The finished product of the present invention is characterized by a meat content of about 40% to 55%, preferably 45% to 55%, and for best results about 50%, a total solids content of about 85% and a water activity of about 0.5. The jerky pet treats so prepared are additionally characterized by being relatively soft and chewy but having a jerky like texture. In general appeal to pets, the present jerky treats exhibit comparable desirability compared to the more expensive jerky treats prepared by conventional prior art methods in formulations therefor. In contrast to certain of the products of the prior art, the present products have a more neutral pH, i.e., about pH 4.3, and are further characterized by low levels of water activity controlling molecular weight solutes, i.e., typically less than 10% and preferably less than about 4%.
In an alternate embodiment of the present invention, the third pass extrusion cook step is substituted with alternate steps. In this embodiment, various shaped articles can be prepared. In this embodiment the second pass meal is employed, although the second pass meal itself cannot be formed conventionally into shaped articles. The second pass meal is next firstly combined with sufficient amounts of water or high moisture sources (e.g., off specification milk) to bring the moisture content up to about 50% by weight. The resulting mixture resembles a pate'. The mixture is then fed to a low pressure extruder, e.g., sausage stuffer, which then feeds the extrudate into forming horns or dies to form into novelty shapes.
In another variation, the composition can be fed to coextruders wherein hydrated mixtures varying in color, flavor, etc. are co-extruded into an exterior core or shell of one color flavor, etc. and an interior or core portion such as to simulate a round filled bone.
The extrudate or co-extrusion extrudate is then sliced into appropriately sized pieces and conventionally forced hot air convection dried to a moisture content of about 15% by weight in order to assure shelf stability. Surprisingly, drying times are relatively short, typically 20 to 40 minutes rather than the several hours cook and dry times required by prior art processes. While not wishing to be bound by the proposed theory, it is believed that the reduced drying times are due to the phenomenon that added water is more easily removed than interstitial or intracellular moisture associated with uncooked meat emulsions.
The present invention finds particular suitability in the commercial preparation of pet foods, particularly high meat content jerky pet treats and other high meat content per treats. The present invention provides high volume, low cost convenient methods for the preparation of such products. In particular, the present invention avoids expensive handling, and the high energy consumptive, high capital cost extended drying steps of the prior art.
A jerky meat treat of the present invention was prepared according to the following process.
The following ingredients are first combined in a 250 gallon paddle style mixer. (Any suitable mixer may be employed.)
______________________________________Ingredients Pounds % 1st Run______________________________________Wet Beef Waste (tankage) 300 29.09High Protein Poultry Meal 300 29.0948% Protein Soy Flour 150 14.56Bakery Blend 200 19.39Spray Dried Beef Blood Meal 50 4.86Potassium Sorbate 6 0.59Potassium Chloride 5 0.48Salt 20 1.94Total 1,031 100.00______________________________________
The above ingredients are blended in a paddle mixer (or other suitable mixer) for 15 minutes or until thoroughly blended. The resulting mixture is then passed through a short barreled extruder at a barrel pressure of apx. 500 psi with a barrel temperature of apx. 270° F. The residence time in the extruder barrel is about 26-28 seconds. The resulting "high protein meat flour" or first pass meal so prepared is then used to produce the second pass material.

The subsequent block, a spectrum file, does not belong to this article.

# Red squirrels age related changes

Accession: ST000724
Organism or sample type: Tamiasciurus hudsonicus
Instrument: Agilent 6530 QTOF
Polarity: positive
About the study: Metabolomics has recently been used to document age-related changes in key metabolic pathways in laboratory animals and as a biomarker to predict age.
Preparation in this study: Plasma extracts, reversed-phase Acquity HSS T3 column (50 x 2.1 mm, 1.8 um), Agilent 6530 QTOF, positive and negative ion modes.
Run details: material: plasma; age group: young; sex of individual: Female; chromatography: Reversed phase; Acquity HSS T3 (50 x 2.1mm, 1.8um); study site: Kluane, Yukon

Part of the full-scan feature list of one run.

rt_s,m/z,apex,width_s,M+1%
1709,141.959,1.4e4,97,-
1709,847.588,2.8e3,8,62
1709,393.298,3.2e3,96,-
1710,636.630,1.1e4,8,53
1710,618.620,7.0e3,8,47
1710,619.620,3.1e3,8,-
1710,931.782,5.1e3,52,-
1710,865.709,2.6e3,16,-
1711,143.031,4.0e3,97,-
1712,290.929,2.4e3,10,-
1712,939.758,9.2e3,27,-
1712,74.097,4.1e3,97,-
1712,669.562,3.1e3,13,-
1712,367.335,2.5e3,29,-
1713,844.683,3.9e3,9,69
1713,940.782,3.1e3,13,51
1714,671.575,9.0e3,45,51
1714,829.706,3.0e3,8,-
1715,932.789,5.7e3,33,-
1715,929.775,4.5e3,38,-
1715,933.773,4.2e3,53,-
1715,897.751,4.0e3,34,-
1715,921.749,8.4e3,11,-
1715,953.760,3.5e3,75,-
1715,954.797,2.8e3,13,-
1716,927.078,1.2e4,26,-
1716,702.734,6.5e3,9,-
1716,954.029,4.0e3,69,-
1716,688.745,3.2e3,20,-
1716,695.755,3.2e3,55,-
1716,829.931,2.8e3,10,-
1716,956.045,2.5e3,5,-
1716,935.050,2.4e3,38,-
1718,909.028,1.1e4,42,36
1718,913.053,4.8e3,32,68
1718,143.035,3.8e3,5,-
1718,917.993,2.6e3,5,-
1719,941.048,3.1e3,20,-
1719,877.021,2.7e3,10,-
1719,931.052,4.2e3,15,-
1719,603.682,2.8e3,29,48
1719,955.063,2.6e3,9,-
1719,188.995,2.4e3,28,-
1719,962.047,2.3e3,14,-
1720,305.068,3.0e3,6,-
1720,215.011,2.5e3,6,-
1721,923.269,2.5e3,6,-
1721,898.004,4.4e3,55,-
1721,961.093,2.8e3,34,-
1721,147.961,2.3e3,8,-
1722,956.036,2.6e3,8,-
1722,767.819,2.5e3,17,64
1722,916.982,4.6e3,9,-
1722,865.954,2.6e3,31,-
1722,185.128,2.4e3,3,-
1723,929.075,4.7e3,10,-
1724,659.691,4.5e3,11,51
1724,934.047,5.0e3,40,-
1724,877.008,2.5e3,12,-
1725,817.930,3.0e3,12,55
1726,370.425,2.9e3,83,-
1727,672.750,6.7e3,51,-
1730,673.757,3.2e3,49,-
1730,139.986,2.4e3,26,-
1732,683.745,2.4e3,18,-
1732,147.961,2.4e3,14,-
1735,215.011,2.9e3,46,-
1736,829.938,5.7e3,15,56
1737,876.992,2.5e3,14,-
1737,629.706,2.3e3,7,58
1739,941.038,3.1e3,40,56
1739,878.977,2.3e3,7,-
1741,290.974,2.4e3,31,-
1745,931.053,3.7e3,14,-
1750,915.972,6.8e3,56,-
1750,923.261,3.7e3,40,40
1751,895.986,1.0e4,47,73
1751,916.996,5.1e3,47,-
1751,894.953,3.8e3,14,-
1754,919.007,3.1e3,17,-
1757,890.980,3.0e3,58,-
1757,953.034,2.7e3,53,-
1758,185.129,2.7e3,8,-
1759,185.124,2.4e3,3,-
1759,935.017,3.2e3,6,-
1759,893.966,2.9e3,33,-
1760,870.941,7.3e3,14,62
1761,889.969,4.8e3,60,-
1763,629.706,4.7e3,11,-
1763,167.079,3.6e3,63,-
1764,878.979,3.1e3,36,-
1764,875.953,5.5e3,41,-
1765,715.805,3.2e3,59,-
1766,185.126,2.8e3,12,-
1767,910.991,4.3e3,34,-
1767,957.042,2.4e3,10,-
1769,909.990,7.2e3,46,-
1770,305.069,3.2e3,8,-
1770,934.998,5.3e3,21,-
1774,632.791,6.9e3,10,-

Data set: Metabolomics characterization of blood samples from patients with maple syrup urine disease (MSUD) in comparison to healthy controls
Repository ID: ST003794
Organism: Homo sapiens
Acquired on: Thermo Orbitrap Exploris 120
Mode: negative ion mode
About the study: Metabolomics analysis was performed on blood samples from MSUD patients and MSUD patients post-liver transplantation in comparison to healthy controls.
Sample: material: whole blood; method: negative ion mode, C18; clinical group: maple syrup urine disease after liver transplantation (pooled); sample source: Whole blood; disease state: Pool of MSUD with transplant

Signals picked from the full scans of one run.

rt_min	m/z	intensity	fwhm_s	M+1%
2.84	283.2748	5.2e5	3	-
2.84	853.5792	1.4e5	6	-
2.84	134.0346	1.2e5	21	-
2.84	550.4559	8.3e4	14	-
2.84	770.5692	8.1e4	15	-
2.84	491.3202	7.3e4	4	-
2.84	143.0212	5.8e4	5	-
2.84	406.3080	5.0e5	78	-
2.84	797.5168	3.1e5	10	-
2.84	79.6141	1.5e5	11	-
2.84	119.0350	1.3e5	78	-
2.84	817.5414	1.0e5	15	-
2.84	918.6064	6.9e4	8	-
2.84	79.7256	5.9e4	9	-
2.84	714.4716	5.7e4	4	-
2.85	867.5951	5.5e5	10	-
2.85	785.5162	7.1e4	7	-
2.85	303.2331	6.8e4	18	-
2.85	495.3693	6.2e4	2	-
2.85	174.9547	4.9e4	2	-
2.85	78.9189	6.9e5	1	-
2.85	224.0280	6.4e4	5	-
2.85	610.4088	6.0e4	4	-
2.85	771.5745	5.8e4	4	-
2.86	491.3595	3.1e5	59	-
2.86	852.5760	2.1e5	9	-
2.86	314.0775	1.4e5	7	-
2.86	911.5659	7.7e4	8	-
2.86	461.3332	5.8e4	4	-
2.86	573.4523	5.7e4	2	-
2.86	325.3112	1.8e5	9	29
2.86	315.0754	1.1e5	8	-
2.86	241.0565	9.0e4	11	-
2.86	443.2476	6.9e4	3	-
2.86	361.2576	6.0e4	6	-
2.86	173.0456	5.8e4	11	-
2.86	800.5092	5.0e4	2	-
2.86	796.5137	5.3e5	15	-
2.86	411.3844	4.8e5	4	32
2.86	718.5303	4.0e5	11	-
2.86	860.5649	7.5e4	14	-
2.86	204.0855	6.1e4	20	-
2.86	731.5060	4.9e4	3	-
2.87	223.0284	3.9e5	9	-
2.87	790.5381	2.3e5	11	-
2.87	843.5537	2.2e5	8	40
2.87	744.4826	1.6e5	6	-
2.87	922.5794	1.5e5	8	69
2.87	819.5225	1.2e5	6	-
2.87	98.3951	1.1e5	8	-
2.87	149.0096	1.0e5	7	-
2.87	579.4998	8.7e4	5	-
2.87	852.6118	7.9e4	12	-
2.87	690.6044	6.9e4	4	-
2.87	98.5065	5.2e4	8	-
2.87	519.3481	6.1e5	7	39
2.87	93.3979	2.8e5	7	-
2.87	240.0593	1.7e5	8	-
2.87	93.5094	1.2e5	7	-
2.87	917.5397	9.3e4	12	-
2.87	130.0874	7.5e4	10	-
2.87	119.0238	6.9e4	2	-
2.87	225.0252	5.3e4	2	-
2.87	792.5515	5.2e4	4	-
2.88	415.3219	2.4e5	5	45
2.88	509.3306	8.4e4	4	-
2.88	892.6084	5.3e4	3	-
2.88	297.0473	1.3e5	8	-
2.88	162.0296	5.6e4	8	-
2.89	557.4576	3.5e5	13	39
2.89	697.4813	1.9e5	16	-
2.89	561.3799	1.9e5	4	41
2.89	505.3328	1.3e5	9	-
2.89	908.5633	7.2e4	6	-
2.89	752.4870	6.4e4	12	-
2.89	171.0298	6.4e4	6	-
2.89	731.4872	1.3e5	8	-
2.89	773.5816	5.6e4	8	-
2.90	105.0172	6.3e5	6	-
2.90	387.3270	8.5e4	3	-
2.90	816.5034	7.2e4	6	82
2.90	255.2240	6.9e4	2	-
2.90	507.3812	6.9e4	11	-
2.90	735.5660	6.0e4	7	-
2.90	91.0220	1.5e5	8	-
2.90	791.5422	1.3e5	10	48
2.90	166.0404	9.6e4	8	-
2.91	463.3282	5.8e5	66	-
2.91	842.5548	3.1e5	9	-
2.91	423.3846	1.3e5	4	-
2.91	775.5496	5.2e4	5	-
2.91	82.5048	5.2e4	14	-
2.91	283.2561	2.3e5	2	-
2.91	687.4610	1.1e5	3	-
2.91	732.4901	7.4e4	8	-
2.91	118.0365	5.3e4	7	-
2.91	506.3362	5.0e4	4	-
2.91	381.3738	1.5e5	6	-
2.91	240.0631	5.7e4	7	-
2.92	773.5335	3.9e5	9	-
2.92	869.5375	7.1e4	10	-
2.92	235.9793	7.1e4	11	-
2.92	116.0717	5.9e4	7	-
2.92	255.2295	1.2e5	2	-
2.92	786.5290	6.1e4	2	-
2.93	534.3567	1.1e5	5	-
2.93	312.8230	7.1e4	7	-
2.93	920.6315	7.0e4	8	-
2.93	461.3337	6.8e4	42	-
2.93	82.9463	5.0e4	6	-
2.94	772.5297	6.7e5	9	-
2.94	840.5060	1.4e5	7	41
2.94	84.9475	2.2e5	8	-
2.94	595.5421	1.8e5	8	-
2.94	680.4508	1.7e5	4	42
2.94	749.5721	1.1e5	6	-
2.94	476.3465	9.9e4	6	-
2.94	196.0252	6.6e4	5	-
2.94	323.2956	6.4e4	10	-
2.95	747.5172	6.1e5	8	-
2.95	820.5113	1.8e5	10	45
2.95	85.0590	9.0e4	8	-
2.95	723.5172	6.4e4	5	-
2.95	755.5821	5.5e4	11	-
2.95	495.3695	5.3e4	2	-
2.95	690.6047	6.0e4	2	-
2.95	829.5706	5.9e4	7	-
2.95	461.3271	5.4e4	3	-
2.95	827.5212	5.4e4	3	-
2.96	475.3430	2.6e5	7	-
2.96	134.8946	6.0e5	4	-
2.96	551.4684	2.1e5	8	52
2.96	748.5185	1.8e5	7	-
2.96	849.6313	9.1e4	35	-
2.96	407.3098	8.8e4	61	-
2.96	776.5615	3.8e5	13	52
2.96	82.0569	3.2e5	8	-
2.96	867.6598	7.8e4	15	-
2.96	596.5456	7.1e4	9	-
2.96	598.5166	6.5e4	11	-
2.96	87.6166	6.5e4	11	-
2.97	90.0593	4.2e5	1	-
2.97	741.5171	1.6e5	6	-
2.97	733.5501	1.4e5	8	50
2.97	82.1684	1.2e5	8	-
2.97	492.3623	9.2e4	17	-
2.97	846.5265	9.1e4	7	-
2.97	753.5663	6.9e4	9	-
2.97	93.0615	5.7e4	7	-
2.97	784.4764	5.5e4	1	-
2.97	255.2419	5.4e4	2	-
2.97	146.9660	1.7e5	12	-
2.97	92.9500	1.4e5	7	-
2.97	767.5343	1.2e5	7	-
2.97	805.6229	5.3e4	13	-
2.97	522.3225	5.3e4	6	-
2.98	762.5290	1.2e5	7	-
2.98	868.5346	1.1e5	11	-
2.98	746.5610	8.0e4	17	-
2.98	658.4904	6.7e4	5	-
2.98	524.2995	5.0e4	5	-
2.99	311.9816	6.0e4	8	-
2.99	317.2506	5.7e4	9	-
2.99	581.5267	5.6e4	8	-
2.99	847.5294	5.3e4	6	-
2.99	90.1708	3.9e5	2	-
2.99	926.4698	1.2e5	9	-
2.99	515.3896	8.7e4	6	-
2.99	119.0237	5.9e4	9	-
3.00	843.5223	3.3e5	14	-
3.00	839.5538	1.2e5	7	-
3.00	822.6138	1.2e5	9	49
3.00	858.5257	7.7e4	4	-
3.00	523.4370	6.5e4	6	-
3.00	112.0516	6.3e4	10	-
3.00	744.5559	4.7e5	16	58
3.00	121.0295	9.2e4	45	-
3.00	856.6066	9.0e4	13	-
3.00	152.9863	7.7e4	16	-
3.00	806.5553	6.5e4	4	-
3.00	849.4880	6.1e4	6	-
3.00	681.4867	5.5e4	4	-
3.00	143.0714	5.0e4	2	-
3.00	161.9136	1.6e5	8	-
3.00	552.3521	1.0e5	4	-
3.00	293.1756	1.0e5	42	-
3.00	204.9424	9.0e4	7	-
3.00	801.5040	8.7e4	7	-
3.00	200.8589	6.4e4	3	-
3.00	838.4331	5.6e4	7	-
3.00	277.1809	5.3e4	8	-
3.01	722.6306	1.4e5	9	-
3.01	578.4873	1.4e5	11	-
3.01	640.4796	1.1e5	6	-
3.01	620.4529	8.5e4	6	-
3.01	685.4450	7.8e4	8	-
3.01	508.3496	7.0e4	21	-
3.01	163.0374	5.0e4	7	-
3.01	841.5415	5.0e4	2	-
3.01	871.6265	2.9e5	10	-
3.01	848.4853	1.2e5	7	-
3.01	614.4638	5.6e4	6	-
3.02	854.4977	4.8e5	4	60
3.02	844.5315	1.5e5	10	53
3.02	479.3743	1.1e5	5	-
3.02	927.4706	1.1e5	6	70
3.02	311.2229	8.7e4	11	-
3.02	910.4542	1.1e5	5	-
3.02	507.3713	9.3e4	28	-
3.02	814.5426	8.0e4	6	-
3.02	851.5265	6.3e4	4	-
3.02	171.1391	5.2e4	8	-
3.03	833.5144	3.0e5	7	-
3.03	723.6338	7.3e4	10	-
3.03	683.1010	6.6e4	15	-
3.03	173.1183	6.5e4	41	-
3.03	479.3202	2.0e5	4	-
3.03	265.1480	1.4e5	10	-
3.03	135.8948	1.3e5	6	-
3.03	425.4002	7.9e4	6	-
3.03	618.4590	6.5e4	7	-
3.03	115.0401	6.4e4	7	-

The following ingredients are combined in a 250 gallon paddle mixer. (Again, any suitable mixer may be employed.)
______________________________________Ingredients Pounds % 2nd Run______________________________________1st Run Product 927 58.96Wet Beef Waste 420 26.73Wheat Flour 225 14.31Total 1,582 100.00______________________________________
The above ingredients are blended in a paddle mixer (or other suitable mixer) for 15 minutes or until thoroughly blended. The resulting mixture is then passed through a short barreled extruder at a barrel pressure of apx. 500 psi with a barrel temperature of apx. 250° F. The residence time in the extruder barrel is about 26 seconds. The yield is about 1500 lbs. The resulting mixture, "high protein meat second pass meal" is then used in one of two manners:
(A) The second pass meal so produced is blended with the following ingredients for 15 minutes or until thoroughly blended:
______________________________________Ingredients Pounds Percent______________________________________2nd Pass Product 1,500 93.92Propylene Glycol 65 4.07Liquid Smoke Flavor 15 0.94Carboxymethylcellulose Binder 2 0.13Spices 15 0.94Total 1,597 100.00______________________________________
The resulting mixture is then formed into a desired shape by extruding it through a short barreled extruder and forming the extrudent while still warm with a flaking roller or other forming device to prepare the jerky meat treats of the present invention. The treats have a meat content of about 48% and a moisture conent of about 18%. The jerky meat treats are then conventionally packaged for shelf stable storage.
(B) The second pass is combined with the ingredients in "A", but to this mixture, is added 30% (480 lbs) of water. After thoroughly blending, the mixture is formed using a low pressure extruder to the desired shape and may be colored as desired. These shaped articles are then dried by conventional forced hot air convection drying at 180° F. for about 35 minutes to form shelf stable jerky treat articles of a moisture content of about 14% by weight.
Additional material of two different colors may be used (co-extruded) so as to produce products that would simulate animal bones, hot dogs, etc.
|Cited Patent||Filing date||Publication date||Applicant||Title|
|US4054674 *||Apr 23, 1974||Oct 18, 1977||Pedigree Petfoods Limited||Semi-moist animal food|